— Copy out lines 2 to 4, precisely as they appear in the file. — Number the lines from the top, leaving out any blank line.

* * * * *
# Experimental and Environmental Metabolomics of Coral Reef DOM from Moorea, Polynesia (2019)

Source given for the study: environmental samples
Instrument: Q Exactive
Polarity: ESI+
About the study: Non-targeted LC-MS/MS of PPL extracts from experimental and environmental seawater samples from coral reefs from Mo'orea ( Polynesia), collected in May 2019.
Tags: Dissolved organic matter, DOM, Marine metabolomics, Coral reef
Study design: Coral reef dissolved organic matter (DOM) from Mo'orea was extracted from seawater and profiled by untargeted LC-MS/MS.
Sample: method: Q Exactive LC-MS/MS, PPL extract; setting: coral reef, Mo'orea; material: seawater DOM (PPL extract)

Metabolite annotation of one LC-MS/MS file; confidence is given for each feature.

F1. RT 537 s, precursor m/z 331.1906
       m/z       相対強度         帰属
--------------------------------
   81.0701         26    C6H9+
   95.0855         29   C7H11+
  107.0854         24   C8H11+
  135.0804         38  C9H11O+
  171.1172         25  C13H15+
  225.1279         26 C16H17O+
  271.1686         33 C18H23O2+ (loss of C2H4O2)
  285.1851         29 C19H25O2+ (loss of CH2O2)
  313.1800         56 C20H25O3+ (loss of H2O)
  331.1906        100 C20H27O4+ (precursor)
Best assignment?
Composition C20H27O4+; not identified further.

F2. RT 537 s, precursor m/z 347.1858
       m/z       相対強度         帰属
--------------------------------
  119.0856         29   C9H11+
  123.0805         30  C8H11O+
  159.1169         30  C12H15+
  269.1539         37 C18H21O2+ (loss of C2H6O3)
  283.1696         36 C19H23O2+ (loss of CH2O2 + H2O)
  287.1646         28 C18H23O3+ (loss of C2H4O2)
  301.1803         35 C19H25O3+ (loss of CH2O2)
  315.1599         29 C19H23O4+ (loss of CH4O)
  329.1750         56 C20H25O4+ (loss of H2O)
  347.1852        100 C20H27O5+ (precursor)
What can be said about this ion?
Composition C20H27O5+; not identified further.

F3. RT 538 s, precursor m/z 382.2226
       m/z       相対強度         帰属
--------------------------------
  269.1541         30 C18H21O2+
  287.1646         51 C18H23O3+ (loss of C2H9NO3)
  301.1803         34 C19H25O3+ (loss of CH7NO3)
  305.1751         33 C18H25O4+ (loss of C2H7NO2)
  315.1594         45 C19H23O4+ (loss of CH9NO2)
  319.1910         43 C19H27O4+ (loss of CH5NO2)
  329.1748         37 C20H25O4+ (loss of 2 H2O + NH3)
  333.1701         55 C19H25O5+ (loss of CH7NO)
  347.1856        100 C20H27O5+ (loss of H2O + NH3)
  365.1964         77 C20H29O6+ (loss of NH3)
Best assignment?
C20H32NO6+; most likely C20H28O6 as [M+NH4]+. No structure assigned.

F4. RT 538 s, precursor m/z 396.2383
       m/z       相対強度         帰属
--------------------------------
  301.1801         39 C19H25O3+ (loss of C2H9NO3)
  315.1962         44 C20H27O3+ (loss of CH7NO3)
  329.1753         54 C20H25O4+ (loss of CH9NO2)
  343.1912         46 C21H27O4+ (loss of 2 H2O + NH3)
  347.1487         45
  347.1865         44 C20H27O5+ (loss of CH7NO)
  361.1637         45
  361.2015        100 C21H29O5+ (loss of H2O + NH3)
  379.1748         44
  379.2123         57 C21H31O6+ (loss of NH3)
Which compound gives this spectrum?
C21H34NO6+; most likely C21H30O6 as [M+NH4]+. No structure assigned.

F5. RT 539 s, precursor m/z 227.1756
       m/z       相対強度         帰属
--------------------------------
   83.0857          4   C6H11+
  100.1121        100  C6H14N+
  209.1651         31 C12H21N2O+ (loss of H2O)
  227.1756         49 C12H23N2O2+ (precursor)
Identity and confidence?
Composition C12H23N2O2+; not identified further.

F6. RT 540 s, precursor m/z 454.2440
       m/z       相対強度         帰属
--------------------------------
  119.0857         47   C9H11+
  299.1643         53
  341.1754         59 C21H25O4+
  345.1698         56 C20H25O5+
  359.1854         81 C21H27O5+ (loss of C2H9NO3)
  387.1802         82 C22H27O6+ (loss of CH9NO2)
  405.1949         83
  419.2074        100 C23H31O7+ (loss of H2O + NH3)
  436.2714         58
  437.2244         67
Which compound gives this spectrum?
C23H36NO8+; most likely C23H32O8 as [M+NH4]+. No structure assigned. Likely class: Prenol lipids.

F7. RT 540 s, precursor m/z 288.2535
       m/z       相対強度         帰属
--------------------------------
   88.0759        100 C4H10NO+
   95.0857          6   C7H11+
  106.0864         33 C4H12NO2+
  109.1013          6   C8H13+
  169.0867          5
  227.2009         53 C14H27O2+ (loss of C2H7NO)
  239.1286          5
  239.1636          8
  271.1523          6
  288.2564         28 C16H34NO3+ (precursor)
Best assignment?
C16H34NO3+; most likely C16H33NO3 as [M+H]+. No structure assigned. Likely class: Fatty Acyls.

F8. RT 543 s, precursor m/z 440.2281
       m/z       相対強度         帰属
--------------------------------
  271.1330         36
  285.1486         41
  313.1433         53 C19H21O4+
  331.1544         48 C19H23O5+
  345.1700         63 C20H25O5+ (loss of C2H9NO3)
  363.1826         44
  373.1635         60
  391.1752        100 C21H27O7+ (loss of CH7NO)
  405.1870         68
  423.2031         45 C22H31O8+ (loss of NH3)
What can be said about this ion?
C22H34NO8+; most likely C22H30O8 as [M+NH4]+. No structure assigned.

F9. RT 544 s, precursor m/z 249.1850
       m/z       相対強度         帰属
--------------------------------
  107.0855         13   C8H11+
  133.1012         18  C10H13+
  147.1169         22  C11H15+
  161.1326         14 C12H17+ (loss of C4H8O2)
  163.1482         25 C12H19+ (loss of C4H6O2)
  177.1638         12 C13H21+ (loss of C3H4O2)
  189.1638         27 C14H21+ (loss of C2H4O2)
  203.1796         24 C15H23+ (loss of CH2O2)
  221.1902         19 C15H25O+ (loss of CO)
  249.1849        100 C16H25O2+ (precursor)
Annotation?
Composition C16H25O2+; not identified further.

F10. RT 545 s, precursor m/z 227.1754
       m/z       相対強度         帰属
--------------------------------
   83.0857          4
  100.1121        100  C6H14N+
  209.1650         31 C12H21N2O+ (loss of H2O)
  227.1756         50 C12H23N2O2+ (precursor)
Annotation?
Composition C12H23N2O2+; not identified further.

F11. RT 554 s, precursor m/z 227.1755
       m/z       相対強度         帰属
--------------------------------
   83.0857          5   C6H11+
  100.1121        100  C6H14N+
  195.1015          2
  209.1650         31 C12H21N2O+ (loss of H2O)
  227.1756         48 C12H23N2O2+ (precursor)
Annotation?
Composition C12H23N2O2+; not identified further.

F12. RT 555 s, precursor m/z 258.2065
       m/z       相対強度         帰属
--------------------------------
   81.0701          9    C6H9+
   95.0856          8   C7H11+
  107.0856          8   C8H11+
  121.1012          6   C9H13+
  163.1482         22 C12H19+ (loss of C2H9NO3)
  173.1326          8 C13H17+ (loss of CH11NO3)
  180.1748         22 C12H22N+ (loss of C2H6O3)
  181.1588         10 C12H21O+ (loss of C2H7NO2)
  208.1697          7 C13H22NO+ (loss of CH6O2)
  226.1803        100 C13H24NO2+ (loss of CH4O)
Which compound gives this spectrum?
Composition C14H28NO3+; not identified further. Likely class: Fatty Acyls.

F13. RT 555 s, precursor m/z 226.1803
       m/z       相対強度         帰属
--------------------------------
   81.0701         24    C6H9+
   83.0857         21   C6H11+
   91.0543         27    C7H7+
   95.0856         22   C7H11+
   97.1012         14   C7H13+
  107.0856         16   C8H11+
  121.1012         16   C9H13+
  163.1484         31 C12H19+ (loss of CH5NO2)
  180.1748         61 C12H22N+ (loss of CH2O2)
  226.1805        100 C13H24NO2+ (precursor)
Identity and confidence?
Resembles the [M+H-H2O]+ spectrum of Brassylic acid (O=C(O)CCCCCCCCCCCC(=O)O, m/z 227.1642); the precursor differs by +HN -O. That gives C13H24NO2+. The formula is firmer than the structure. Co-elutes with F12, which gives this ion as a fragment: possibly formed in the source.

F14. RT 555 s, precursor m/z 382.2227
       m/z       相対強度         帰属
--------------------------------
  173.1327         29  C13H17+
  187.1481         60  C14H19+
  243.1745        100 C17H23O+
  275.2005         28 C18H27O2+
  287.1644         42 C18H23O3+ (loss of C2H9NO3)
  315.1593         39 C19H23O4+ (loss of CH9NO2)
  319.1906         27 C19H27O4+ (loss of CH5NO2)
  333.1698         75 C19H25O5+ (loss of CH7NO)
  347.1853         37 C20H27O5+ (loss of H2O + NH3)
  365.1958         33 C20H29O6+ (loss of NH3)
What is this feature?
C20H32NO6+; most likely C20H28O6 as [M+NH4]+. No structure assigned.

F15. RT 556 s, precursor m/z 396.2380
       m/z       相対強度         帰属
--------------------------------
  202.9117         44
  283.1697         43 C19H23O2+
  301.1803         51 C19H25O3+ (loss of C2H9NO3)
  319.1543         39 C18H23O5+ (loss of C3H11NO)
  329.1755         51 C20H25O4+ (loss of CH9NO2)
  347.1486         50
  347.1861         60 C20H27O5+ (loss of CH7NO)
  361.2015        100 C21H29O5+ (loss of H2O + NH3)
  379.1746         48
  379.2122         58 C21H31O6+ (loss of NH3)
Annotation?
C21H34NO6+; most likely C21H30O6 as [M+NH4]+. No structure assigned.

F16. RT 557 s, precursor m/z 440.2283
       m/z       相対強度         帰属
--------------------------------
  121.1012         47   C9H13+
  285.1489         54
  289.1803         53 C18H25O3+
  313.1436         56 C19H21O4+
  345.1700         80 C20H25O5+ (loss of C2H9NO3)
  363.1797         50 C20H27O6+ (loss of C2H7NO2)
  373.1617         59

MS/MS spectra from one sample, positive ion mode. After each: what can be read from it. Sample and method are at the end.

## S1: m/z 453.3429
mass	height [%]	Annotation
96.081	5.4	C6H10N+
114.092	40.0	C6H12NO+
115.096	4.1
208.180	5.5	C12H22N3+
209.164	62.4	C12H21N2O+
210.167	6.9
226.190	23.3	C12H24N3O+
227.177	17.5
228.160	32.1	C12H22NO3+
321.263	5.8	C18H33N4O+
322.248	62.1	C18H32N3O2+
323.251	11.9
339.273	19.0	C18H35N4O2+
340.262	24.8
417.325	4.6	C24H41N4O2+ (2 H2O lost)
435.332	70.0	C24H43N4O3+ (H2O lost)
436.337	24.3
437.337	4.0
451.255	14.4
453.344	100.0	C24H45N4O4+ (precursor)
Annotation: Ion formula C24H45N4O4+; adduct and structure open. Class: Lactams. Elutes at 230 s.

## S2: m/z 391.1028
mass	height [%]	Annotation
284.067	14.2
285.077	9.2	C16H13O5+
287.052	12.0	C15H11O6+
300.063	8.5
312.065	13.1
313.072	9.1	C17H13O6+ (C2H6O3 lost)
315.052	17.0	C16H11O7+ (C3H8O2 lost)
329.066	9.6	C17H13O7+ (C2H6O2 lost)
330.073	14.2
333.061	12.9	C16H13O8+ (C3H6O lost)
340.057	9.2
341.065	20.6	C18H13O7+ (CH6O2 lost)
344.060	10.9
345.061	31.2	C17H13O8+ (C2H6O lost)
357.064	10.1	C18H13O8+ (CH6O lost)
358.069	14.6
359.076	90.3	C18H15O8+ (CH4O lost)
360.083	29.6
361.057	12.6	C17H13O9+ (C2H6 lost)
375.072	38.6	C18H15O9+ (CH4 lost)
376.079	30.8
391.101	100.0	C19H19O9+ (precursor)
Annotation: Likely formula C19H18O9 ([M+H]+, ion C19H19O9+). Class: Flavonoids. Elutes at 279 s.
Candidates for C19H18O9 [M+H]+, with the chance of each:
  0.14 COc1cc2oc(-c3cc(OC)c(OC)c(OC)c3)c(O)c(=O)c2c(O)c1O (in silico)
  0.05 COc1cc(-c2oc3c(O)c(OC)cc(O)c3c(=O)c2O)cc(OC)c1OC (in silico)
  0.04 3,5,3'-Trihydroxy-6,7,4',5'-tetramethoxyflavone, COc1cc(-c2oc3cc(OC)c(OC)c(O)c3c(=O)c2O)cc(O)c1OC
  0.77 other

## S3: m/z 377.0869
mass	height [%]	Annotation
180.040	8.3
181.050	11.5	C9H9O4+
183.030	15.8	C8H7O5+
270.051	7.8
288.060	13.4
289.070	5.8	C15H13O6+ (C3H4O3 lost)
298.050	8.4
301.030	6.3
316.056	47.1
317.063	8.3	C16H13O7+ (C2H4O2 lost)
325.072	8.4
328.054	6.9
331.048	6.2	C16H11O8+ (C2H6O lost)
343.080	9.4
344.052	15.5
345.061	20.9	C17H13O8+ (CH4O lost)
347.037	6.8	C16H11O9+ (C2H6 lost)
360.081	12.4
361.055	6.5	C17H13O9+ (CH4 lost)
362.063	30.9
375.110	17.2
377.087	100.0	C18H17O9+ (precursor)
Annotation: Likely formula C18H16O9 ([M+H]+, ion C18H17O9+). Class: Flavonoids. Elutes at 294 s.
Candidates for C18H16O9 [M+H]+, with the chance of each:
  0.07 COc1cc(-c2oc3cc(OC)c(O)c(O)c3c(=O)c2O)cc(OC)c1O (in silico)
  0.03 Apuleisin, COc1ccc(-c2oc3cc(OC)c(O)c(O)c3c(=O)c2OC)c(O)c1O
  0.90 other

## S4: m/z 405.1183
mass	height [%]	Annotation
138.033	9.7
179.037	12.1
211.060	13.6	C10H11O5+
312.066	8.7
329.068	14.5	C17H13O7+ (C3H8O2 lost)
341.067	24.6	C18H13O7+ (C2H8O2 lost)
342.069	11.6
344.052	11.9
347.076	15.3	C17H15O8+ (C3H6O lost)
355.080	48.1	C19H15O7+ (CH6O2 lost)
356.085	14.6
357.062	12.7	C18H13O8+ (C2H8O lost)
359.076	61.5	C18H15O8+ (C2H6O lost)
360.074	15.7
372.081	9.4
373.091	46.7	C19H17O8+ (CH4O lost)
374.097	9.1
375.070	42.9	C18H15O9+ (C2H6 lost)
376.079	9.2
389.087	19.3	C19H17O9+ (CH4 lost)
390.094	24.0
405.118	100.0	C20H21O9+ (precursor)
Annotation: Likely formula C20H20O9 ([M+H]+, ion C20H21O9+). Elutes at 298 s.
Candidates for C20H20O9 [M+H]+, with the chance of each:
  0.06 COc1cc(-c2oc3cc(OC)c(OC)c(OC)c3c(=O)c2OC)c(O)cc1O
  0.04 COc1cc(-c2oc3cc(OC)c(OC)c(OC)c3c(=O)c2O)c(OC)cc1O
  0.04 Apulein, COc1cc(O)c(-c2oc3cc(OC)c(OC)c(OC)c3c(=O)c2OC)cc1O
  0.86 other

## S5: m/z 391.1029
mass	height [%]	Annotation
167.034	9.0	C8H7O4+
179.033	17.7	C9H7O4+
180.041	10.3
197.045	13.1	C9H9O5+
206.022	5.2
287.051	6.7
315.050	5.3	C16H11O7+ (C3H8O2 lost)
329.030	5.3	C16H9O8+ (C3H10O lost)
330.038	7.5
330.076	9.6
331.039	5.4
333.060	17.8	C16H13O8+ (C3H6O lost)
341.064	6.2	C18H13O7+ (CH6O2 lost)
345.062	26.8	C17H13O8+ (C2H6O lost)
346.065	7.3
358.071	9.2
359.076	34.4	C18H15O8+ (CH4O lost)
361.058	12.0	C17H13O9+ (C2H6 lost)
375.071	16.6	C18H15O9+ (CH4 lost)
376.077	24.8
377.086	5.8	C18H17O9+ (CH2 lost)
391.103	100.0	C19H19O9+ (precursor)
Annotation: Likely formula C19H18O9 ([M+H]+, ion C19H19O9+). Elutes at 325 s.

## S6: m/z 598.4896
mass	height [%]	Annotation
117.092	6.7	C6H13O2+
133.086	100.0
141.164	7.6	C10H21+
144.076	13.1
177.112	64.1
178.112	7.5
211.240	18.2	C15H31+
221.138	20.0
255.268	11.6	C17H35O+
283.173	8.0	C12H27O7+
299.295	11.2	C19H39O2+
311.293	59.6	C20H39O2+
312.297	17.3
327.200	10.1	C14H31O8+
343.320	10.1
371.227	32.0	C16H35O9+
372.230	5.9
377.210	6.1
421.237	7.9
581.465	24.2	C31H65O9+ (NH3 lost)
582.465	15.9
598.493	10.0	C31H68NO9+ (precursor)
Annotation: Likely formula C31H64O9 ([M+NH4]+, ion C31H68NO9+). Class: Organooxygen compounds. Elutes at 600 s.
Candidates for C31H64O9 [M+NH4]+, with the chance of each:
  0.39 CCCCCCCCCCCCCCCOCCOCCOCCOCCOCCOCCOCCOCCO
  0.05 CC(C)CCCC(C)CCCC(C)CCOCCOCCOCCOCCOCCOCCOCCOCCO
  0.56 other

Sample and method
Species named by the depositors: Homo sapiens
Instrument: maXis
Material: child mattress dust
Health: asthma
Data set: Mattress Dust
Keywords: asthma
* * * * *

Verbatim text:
Source given for the study: environmental samples
Instrument: Q Exactive
Polarity: ESI+